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Book Review: Personal Finance for Dummies by Eric Tyson, MBA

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Why would I pick up a copy of Personal Finance for Dummies? After all, the sound of the word "dummy" reminded me of a wooden-headed creature with a ventriloquist’s voice and that could not be me. As I started reading the introduction, the very first line made me feel much better: “If your personal financial knowledge is limited, you’re probably not at fault.” In my case, that was an accurate statement until I read Personal Finance for Dummies.

First off, the book is written in language any layman can understand. It is not necessary to read every word of every chapter, yet I would advise at least skimming the headings on each page. As a whole, the book shows a reader the effect sound financial planning can have on a lifetime. It shows the importance of diagnosing monetary fitness and then exercising sound financial health practices at a very early age.

One of the most important pieces of advice author Tyson gives is this: Get out the scissors and cut up your credit cards (not debit cards). In an era where overspending with plastic has helped bring the collapse of world markets, it is critical to plan how you will save money for your future – but you must do it now! This is especially important if you tend to be obsessive about using plastic instead of real money.

Saving usually means cutting what you spend. The author suggests not buying costly brand names when others are of equal quality. When possible, buying in bulk at wholesale superstores is a real cost saver unless you’re buying perishables. Then it’s important to use all the items before they turn bad or before their expiration date. When eating outside the home, he suggests ordering vegetarian dishes, and avoiding beverages, especially alcohol.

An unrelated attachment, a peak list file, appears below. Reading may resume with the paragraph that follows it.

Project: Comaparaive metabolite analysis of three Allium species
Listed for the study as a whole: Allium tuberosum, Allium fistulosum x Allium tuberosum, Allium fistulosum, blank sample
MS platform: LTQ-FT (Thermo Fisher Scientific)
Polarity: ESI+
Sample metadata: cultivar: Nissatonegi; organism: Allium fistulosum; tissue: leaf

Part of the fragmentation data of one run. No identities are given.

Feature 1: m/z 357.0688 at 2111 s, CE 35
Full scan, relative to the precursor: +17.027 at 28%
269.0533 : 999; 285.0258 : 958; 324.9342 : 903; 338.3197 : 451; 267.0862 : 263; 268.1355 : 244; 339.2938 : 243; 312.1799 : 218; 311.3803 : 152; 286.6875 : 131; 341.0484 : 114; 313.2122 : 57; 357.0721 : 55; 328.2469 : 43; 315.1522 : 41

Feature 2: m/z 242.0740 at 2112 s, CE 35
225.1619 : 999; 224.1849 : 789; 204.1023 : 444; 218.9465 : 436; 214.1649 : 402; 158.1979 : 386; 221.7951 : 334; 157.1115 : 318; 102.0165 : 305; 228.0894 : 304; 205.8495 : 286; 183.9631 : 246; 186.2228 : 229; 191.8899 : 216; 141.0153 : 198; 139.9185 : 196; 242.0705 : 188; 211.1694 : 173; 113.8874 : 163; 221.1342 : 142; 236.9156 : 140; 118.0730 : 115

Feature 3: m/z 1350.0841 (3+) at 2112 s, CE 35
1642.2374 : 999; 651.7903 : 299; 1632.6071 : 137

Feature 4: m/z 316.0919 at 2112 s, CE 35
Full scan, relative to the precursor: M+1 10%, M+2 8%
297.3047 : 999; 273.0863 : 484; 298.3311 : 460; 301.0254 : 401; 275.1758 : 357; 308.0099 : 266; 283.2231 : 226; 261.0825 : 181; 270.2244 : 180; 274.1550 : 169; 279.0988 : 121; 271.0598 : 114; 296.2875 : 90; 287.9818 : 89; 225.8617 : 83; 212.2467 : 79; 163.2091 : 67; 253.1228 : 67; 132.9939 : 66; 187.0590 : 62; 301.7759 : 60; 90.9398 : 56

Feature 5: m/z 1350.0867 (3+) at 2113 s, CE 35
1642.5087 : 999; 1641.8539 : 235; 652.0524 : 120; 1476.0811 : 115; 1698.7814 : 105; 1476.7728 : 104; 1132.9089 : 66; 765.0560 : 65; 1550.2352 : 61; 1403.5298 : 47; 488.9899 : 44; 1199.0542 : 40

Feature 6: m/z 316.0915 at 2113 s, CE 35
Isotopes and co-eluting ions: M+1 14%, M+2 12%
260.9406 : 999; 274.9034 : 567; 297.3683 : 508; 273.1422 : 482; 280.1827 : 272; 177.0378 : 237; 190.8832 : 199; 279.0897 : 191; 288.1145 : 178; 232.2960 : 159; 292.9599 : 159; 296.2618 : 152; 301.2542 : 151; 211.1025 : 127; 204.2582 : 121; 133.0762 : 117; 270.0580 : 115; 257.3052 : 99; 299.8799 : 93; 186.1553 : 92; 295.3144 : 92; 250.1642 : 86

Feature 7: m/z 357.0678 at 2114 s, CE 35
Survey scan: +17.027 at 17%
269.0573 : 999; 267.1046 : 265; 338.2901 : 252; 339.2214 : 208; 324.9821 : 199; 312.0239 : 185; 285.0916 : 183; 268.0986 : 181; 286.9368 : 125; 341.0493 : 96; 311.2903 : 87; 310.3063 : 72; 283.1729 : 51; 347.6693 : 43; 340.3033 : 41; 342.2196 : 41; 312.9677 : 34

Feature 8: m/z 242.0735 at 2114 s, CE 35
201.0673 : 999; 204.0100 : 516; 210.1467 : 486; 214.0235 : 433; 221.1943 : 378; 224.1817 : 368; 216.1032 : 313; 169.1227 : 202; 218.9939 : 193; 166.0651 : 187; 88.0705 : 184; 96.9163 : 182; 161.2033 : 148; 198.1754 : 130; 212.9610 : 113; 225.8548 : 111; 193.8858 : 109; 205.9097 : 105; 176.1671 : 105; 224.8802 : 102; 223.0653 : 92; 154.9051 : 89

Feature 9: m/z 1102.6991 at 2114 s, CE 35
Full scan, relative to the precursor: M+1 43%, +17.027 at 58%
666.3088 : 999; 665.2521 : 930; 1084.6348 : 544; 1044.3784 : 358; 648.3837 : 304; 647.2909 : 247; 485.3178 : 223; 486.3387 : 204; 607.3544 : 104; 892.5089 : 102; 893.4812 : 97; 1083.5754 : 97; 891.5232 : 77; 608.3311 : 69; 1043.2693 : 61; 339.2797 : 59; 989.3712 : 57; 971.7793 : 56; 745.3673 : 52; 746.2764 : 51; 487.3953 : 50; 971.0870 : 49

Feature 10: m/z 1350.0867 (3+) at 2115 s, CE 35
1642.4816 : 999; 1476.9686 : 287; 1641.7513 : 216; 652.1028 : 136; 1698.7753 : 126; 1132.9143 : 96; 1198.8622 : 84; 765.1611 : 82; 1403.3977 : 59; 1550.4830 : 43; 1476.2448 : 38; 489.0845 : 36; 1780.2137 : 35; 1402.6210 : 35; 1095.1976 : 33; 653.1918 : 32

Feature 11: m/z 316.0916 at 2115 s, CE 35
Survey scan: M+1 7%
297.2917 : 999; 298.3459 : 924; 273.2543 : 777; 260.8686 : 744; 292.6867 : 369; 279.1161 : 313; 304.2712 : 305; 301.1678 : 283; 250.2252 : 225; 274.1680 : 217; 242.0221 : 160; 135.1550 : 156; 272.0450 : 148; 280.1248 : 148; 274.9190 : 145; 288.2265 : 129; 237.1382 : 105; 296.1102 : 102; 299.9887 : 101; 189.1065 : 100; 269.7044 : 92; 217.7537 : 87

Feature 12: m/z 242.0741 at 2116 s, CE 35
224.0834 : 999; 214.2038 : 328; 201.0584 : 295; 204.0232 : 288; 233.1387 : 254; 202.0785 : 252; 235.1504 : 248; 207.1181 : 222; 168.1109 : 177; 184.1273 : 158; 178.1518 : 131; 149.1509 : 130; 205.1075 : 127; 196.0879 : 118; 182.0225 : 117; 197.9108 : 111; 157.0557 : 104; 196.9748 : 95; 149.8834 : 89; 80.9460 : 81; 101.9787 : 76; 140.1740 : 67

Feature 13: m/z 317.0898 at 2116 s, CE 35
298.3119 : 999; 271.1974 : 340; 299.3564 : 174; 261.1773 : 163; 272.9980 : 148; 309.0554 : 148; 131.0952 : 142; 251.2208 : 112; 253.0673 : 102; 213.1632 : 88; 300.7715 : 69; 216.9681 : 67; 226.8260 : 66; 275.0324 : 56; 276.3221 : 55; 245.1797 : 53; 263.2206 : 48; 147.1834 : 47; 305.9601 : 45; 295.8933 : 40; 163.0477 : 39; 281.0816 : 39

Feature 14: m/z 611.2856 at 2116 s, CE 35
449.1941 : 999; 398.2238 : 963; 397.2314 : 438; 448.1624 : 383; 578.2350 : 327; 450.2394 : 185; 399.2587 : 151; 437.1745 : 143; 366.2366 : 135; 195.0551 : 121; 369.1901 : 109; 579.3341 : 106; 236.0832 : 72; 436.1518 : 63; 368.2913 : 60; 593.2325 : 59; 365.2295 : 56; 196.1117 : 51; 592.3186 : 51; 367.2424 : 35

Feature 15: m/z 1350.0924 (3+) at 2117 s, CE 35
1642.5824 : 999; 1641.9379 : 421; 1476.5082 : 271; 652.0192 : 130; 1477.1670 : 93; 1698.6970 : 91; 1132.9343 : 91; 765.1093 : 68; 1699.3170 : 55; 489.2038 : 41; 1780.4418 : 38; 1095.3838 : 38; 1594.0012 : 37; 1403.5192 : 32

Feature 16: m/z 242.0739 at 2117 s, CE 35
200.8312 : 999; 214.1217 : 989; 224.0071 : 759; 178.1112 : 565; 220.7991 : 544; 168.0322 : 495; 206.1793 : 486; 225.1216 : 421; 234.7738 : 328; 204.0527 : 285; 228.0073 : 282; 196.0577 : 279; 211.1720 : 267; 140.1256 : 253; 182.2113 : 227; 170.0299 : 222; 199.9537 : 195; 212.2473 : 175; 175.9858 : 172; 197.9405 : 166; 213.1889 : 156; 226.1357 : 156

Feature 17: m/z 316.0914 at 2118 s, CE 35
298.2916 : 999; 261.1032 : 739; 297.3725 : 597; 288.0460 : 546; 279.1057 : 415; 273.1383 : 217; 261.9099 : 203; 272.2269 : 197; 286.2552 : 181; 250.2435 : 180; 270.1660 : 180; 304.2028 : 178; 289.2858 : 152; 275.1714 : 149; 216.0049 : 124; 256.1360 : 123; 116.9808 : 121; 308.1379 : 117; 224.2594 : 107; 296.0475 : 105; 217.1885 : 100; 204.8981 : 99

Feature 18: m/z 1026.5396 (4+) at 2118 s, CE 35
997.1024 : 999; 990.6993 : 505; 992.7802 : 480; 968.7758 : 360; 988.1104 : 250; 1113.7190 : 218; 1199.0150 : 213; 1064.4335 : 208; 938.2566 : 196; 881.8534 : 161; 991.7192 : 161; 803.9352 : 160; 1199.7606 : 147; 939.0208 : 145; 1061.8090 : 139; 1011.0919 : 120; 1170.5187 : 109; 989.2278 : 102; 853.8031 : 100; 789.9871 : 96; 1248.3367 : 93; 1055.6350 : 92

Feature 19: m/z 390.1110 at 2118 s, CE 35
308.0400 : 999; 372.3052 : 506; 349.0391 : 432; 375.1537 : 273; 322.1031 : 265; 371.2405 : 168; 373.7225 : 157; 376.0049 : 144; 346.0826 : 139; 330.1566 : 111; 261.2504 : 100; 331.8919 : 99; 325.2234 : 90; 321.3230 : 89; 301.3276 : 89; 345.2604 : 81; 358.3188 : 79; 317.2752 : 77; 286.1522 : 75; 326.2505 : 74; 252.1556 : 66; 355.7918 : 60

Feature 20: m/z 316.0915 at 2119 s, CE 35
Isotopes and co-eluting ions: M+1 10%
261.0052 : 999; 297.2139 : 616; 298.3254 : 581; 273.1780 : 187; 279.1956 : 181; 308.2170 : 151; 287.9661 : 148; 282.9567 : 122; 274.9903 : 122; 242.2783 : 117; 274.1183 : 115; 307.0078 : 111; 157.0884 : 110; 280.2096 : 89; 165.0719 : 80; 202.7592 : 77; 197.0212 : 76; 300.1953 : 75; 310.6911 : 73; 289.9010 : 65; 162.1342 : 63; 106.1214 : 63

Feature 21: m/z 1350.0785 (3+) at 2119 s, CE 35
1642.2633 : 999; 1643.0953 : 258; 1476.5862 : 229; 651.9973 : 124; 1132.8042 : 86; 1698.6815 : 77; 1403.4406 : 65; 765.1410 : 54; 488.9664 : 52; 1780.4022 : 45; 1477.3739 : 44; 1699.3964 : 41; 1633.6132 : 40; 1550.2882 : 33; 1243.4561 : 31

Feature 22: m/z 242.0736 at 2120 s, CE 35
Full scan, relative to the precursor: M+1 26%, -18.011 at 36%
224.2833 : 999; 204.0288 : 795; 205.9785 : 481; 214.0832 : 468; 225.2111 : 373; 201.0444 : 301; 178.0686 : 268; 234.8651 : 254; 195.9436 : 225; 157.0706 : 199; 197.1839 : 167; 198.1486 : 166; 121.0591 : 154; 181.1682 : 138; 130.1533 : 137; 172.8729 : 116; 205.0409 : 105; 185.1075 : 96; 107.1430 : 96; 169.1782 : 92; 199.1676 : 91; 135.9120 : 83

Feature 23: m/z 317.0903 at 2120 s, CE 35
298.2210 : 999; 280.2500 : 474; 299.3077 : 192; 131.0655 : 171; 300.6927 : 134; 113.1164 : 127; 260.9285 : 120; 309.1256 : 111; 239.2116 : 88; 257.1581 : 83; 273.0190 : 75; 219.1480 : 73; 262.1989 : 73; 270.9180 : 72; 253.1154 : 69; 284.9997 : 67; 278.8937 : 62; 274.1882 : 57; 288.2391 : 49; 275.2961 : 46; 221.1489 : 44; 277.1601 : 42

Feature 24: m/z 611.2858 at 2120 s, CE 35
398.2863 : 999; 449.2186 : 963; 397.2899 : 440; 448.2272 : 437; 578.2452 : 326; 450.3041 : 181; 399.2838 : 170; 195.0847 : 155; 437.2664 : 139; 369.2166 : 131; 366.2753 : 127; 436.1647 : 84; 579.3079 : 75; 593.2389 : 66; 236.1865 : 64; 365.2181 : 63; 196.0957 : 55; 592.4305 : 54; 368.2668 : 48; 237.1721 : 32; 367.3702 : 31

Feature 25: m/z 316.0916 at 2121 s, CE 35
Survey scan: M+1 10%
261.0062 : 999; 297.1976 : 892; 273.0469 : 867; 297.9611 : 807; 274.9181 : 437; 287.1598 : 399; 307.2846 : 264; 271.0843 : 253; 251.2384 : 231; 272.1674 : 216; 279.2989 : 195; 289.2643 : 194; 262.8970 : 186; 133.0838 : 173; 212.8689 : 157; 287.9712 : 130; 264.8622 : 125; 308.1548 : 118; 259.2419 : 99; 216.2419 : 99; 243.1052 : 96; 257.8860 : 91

I’m not saying that you should live on bread and water. You can have desert … have some wine, too, for special occasions … not with every meal. Try eating appetizers and dessert at home…

Tyson explains the difference between bad debt and good debt. You incur bad debt when you borrow money or use credit cards to buy items for which you don’t have immediate cash. To pay for a much needed vacation, he’d suggest you first save enough money for the vacation, then actually take it. If you need a new automobile, avoid taking out a loan. Instead, consider buying a used car rather than a spanking new one which loses a high percentage of its value the instant you start the motor and drive it out of the dealership.

On the other hand, you acquire good debt when you spend money for education, or for a house, or for starting your own small business. In these instances, what you spend is not consumed without a return. Education can buy you a better job; a home will build up equity with time; a small business can grow you more take home profit than working for someone in another business at a fixed wage. Tyson explains that people often overlook their own talents and skills which they could effectively exploit in starting a small business. 

When you must borrow, Personal Finance for Dummies suggests you investigate borrowing against the cash value of life insurance policies; cashing in stock shares or treasury bonds; borrowing against the equity in your home; borrowing against your employer’s retirement account balance. He even suggests borrowing from friends or family. In all probability you'll get the fairest interest rate possible.